Sask. Social Services still wants cuts, but existing clients to be grandfathered

The Saskatchewan government is backing off from proposed cuts that would have seen some social services recipients receiving less money — but only existing clients will be getting the reprieve.

Province says changes will make system sustainable, simpler

The Saskatchewan government says the changes to its income assistance programs are designed to make the system more 'sustainable,' but critics say they're hurting poor people. (Kevin O'Connor/CBC)

The Saskatchewan government is backing off proposed cuts that would have seen some social services recipients receiving less money.

"This is a really good day for those 2,700 people who were impacted by the budget," said Saskatchewan Social Services Minister Tina Beaudry-Mellor. "I think we demonstrated that we listened, we heard their concerns and we responded to that."

In August, the province announced a number of changes to its income assistance programs, including some affecting recipients who were receiving income from two or three different programs.

The government said some people, for example, who were on the Saskatchewan Assured Income for Disability program and were also receiving the Saskatchewan Rental Housing Supplement would see some of their benefits reduced.

The idea behind the change was that people should receive income support from one program or another but not both.

On Monday, provincial officials said the government has decided it will continue with its overhaul of income assistance programs, but changes as announced will not apply to existing beneficiaries. Instead, those beneficiaries will be grandfathered.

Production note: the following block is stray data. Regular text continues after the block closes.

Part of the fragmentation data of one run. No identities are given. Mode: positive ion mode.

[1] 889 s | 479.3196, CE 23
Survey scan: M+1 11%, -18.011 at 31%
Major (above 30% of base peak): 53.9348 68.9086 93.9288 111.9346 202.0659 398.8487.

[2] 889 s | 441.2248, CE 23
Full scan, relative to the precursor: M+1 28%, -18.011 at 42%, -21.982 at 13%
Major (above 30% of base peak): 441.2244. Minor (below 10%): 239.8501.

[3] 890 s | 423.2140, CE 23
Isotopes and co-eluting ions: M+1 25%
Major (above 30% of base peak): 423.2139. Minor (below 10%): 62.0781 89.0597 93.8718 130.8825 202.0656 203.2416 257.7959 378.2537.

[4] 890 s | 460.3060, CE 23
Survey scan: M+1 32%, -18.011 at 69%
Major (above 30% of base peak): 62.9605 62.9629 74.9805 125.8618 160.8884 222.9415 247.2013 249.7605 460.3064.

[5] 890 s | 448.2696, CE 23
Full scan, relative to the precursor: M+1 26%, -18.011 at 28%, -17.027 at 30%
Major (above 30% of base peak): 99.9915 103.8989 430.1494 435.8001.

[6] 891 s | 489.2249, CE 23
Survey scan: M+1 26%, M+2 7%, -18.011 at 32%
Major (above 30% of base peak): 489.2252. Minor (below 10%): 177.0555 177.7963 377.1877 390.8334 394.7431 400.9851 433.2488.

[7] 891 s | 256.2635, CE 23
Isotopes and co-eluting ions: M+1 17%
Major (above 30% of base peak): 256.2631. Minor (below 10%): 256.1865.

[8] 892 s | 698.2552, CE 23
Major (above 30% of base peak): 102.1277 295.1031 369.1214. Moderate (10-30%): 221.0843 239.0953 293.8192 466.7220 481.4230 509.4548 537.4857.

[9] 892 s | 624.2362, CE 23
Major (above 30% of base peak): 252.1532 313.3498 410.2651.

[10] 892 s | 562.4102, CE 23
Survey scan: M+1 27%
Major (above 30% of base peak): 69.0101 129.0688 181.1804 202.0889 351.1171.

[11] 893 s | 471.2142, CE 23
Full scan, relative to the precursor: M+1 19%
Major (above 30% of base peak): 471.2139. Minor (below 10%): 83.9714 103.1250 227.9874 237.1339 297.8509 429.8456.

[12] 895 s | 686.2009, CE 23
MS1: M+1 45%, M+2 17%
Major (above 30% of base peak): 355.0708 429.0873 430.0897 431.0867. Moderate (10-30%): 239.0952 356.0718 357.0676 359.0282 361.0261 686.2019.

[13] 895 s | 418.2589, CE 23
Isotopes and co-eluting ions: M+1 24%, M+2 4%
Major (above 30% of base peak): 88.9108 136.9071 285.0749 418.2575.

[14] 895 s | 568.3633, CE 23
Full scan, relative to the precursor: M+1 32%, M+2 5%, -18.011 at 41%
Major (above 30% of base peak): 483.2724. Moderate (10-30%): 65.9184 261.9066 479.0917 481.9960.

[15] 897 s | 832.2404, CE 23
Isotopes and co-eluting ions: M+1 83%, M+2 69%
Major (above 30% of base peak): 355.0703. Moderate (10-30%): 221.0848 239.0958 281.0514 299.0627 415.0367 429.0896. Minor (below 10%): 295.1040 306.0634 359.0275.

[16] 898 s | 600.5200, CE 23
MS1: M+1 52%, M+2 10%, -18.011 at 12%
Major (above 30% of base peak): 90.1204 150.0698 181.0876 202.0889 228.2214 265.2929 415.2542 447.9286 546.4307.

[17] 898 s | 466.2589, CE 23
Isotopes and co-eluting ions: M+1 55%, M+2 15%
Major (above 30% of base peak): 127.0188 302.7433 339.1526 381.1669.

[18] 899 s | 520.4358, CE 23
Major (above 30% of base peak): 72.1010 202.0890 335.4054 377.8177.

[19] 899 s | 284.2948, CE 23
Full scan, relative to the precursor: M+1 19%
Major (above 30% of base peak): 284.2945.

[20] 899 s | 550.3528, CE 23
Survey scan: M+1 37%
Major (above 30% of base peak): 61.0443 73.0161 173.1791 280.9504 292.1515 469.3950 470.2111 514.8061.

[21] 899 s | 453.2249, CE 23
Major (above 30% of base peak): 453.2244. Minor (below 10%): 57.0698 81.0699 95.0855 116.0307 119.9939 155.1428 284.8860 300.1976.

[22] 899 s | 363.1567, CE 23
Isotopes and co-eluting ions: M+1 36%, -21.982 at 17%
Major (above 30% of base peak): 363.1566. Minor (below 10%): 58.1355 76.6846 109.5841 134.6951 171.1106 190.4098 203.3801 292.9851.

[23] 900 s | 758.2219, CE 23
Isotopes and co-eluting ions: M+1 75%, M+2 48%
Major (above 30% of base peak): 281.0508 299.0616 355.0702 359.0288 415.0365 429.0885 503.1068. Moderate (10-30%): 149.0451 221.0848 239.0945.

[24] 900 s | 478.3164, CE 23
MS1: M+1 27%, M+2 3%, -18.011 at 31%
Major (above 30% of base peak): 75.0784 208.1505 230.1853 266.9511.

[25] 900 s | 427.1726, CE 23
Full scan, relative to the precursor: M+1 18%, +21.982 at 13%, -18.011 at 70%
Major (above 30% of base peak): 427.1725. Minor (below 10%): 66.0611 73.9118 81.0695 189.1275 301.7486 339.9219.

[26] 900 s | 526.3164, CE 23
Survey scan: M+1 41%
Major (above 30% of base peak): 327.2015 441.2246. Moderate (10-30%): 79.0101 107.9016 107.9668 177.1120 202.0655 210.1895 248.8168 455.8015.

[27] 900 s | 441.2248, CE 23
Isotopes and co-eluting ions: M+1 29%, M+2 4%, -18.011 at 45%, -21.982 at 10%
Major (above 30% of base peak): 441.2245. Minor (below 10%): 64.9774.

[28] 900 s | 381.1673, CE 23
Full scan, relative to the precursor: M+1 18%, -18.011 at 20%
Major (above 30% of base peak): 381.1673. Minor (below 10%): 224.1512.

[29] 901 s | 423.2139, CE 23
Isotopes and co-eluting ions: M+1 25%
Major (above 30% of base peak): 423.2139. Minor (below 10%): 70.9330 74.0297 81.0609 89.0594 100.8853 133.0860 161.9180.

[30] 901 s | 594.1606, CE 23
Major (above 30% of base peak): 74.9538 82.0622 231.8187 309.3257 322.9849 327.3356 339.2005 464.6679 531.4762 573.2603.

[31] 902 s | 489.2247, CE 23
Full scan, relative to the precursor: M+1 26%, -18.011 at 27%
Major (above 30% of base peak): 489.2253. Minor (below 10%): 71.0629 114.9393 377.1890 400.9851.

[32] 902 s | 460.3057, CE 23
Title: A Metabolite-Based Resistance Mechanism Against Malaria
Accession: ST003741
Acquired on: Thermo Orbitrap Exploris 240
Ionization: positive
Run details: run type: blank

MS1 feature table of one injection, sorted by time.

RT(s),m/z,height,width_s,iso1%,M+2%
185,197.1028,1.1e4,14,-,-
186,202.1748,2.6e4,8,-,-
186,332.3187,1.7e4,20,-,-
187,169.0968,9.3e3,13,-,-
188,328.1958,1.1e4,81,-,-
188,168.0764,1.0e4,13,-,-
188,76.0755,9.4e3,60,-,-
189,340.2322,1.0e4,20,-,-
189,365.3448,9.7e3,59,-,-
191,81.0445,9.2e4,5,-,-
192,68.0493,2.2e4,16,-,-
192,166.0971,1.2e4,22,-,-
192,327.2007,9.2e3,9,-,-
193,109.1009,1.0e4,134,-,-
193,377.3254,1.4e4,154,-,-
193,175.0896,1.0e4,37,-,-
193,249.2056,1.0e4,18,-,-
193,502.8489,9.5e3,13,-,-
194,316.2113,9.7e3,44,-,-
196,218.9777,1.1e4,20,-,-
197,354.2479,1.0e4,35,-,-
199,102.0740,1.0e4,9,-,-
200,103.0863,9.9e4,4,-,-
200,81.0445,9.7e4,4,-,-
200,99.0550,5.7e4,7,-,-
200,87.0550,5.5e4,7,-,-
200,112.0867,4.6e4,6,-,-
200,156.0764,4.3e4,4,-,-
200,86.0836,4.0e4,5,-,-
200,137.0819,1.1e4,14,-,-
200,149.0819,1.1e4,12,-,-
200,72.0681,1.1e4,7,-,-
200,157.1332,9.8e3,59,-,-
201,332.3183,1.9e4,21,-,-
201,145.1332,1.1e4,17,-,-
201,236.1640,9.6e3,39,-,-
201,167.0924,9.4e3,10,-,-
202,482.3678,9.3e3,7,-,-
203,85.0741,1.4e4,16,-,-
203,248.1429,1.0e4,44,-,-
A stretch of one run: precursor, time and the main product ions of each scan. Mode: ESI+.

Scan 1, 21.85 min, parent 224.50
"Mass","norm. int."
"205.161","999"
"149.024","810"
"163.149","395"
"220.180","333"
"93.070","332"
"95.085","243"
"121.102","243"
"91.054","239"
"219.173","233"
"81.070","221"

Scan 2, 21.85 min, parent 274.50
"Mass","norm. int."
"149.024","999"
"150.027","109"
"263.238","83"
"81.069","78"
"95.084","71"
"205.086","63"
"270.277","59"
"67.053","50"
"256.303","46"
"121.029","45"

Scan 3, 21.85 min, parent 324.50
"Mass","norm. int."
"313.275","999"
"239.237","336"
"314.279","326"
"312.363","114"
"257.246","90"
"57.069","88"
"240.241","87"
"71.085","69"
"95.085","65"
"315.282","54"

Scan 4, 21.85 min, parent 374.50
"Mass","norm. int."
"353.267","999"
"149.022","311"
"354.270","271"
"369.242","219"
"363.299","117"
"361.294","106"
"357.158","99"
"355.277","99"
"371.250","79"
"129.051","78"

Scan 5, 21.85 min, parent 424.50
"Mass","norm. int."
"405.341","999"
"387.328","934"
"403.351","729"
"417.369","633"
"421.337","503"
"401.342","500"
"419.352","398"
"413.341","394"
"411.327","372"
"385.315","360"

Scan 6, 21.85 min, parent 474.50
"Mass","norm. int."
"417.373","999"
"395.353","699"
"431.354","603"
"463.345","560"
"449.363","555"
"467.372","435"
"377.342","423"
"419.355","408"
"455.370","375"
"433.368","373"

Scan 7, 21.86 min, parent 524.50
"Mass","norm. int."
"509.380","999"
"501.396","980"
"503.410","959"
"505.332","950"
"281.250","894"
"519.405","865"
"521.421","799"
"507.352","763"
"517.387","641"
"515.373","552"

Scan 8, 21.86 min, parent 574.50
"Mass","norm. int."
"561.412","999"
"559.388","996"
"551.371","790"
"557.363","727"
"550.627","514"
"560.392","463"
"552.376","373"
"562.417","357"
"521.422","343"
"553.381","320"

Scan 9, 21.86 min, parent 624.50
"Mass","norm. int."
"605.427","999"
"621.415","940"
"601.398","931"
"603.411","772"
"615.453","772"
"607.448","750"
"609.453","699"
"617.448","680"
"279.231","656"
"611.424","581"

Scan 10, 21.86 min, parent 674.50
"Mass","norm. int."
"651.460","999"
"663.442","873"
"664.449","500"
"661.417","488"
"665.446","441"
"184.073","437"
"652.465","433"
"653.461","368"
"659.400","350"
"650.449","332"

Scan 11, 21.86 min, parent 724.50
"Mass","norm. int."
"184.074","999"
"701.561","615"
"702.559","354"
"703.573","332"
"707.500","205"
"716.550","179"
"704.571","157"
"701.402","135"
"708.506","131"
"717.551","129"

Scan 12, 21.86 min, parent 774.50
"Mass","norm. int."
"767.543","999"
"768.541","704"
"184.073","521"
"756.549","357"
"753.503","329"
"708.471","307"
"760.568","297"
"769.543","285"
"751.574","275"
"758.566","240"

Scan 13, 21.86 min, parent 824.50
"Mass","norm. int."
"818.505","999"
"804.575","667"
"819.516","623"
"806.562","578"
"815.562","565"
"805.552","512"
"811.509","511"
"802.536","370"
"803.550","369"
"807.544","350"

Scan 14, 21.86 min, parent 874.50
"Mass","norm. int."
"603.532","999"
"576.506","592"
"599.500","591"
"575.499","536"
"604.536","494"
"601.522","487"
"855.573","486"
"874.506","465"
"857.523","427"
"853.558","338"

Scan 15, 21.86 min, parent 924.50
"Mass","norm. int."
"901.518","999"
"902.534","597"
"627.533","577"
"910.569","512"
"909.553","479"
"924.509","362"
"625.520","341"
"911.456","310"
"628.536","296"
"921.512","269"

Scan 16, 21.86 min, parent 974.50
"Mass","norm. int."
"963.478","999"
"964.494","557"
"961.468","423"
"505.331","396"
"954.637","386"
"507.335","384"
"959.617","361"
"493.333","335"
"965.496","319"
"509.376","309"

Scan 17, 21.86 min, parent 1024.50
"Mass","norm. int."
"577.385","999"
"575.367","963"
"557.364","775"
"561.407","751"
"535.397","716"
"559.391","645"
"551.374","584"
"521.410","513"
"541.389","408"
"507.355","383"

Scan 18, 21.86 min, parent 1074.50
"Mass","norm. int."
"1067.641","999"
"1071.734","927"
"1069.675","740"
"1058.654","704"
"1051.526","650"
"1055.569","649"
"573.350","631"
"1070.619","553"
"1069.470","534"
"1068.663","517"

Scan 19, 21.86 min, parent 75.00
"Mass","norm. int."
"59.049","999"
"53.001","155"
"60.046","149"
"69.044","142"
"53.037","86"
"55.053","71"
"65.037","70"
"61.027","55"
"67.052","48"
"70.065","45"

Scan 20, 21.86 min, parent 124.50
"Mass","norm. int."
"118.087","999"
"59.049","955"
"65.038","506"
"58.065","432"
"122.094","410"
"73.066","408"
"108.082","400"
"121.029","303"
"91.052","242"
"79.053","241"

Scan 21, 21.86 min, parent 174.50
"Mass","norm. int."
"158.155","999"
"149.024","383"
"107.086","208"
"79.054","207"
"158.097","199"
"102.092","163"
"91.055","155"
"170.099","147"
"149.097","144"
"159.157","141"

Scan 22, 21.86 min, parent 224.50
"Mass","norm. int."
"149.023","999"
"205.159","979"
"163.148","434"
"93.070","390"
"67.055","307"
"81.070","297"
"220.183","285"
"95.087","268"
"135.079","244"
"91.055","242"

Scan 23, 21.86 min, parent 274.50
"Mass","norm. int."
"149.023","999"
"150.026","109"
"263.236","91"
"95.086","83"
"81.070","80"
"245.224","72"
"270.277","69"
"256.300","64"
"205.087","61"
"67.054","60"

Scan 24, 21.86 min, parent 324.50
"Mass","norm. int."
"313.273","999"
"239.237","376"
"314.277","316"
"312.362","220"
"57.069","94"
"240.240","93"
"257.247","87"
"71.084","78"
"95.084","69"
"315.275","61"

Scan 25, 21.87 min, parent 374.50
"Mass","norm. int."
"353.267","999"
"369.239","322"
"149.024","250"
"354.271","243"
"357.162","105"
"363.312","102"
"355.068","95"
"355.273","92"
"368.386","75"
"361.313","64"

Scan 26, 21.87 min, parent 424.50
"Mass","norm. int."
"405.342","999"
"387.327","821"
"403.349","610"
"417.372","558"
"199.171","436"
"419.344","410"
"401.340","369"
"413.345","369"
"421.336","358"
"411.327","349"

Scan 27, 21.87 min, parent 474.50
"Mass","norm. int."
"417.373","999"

The amended plan is that any clients who are new to the programs will operate under the changes.

Changes criticized

When the changes were first announced, there was an outcry from clients and groups working with disabled and lower-income people, some who said the bottom line was that thousands of people would receive less money.

Some 2,700 people received letters that the changes were coming. However, the plans were put on hold while the province took another look.

NDP social services critic Nicole Rancourt said while the party welcomes the reprieve for clients, the redesigning of the income assistance program will still hurt many low-income people.

"I think they're [the government] doing this because they need some money and they're cutting services to our most vulnerable people because they've mismanaged all our money," said Rancourt.

In a news release, the provincial government said the changes "simplify the programs and contribute to their sustainability."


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